The medium and the message (part one)

30 years ago, one of the most important books on media ecology was published. Arguably even more relevant today, Neil Postman’s Amusing Ourselves to Death describes a world where citizens are overwhelmed with information, so much so that they are unable to make informed choices. In our digital age, this should be read as prophecy.

Postman argues that too much information hinders our ability to act; we become increasingly unable to prioritize what we consume.  He called this phenomenon the information-action ratio, indicating the relationship between a piece of information and what action, if any, a consumer of that information might reasonably be expected to take once learning it.  A close information-action ratio means the majority of information we receive is relevant to our lives. Postman stated that before the rise of the telegraph, we as a society experienced a close information-action ratio, as all the news of the day came from sources physically close to us.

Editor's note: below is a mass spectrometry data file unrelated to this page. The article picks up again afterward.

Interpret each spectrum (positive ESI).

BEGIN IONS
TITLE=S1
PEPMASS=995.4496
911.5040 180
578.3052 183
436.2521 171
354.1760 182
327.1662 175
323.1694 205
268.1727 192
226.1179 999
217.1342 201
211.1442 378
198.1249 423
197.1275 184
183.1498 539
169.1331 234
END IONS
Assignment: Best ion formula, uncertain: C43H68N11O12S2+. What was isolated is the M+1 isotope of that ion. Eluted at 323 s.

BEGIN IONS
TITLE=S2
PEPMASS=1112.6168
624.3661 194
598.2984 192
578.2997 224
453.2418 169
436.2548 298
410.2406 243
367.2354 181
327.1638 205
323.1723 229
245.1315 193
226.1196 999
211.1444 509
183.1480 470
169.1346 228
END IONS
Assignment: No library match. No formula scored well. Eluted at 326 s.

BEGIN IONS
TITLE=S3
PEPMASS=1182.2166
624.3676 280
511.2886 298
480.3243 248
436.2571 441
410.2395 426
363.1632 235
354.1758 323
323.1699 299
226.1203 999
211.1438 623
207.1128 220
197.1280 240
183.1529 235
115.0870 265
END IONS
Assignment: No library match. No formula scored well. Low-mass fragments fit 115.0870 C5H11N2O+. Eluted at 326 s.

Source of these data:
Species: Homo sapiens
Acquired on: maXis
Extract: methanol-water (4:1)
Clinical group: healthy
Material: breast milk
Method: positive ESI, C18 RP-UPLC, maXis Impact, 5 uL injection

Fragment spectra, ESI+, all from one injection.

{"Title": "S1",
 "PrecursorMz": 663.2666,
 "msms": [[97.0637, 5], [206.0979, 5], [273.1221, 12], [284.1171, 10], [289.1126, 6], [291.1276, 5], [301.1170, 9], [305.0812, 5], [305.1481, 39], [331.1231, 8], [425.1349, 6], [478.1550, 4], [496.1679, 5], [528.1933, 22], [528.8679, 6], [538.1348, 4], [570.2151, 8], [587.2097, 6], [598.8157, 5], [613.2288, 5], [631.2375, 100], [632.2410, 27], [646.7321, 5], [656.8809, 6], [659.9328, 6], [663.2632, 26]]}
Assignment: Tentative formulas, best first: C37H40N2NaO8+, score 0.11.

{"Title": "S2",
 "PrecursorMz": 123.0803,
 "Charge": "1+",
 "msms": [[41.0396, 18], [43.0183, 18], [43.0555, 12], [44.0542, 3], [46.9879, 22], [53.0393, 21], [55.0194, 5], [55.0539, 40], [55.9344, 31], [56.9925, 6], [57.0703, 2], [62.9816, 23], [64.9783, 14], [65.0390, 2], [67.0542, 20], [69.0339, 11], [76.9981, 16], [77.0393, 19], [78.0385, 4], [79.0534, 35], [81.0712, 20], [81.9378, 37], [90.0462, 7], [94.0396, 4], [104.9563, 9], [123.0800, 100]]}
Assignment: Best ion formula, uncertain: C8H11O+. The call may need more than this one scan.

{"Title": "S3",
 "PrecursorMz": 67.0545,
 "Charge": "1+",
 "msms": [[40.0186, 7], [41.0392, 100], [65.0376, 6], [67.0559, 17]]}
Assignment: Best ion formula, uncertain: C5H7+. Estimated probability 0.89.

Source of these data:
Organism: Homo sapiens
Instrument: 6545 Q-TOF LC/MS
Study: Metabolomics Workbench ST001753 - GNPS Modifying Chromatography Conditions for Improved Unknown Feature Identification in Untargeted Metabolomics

As our technological capabilities increased, so too did our ability to distribute information across time and space. Nowadays, we read about events happening all over the world, and this makes us lose our sense of what is immediately important to us.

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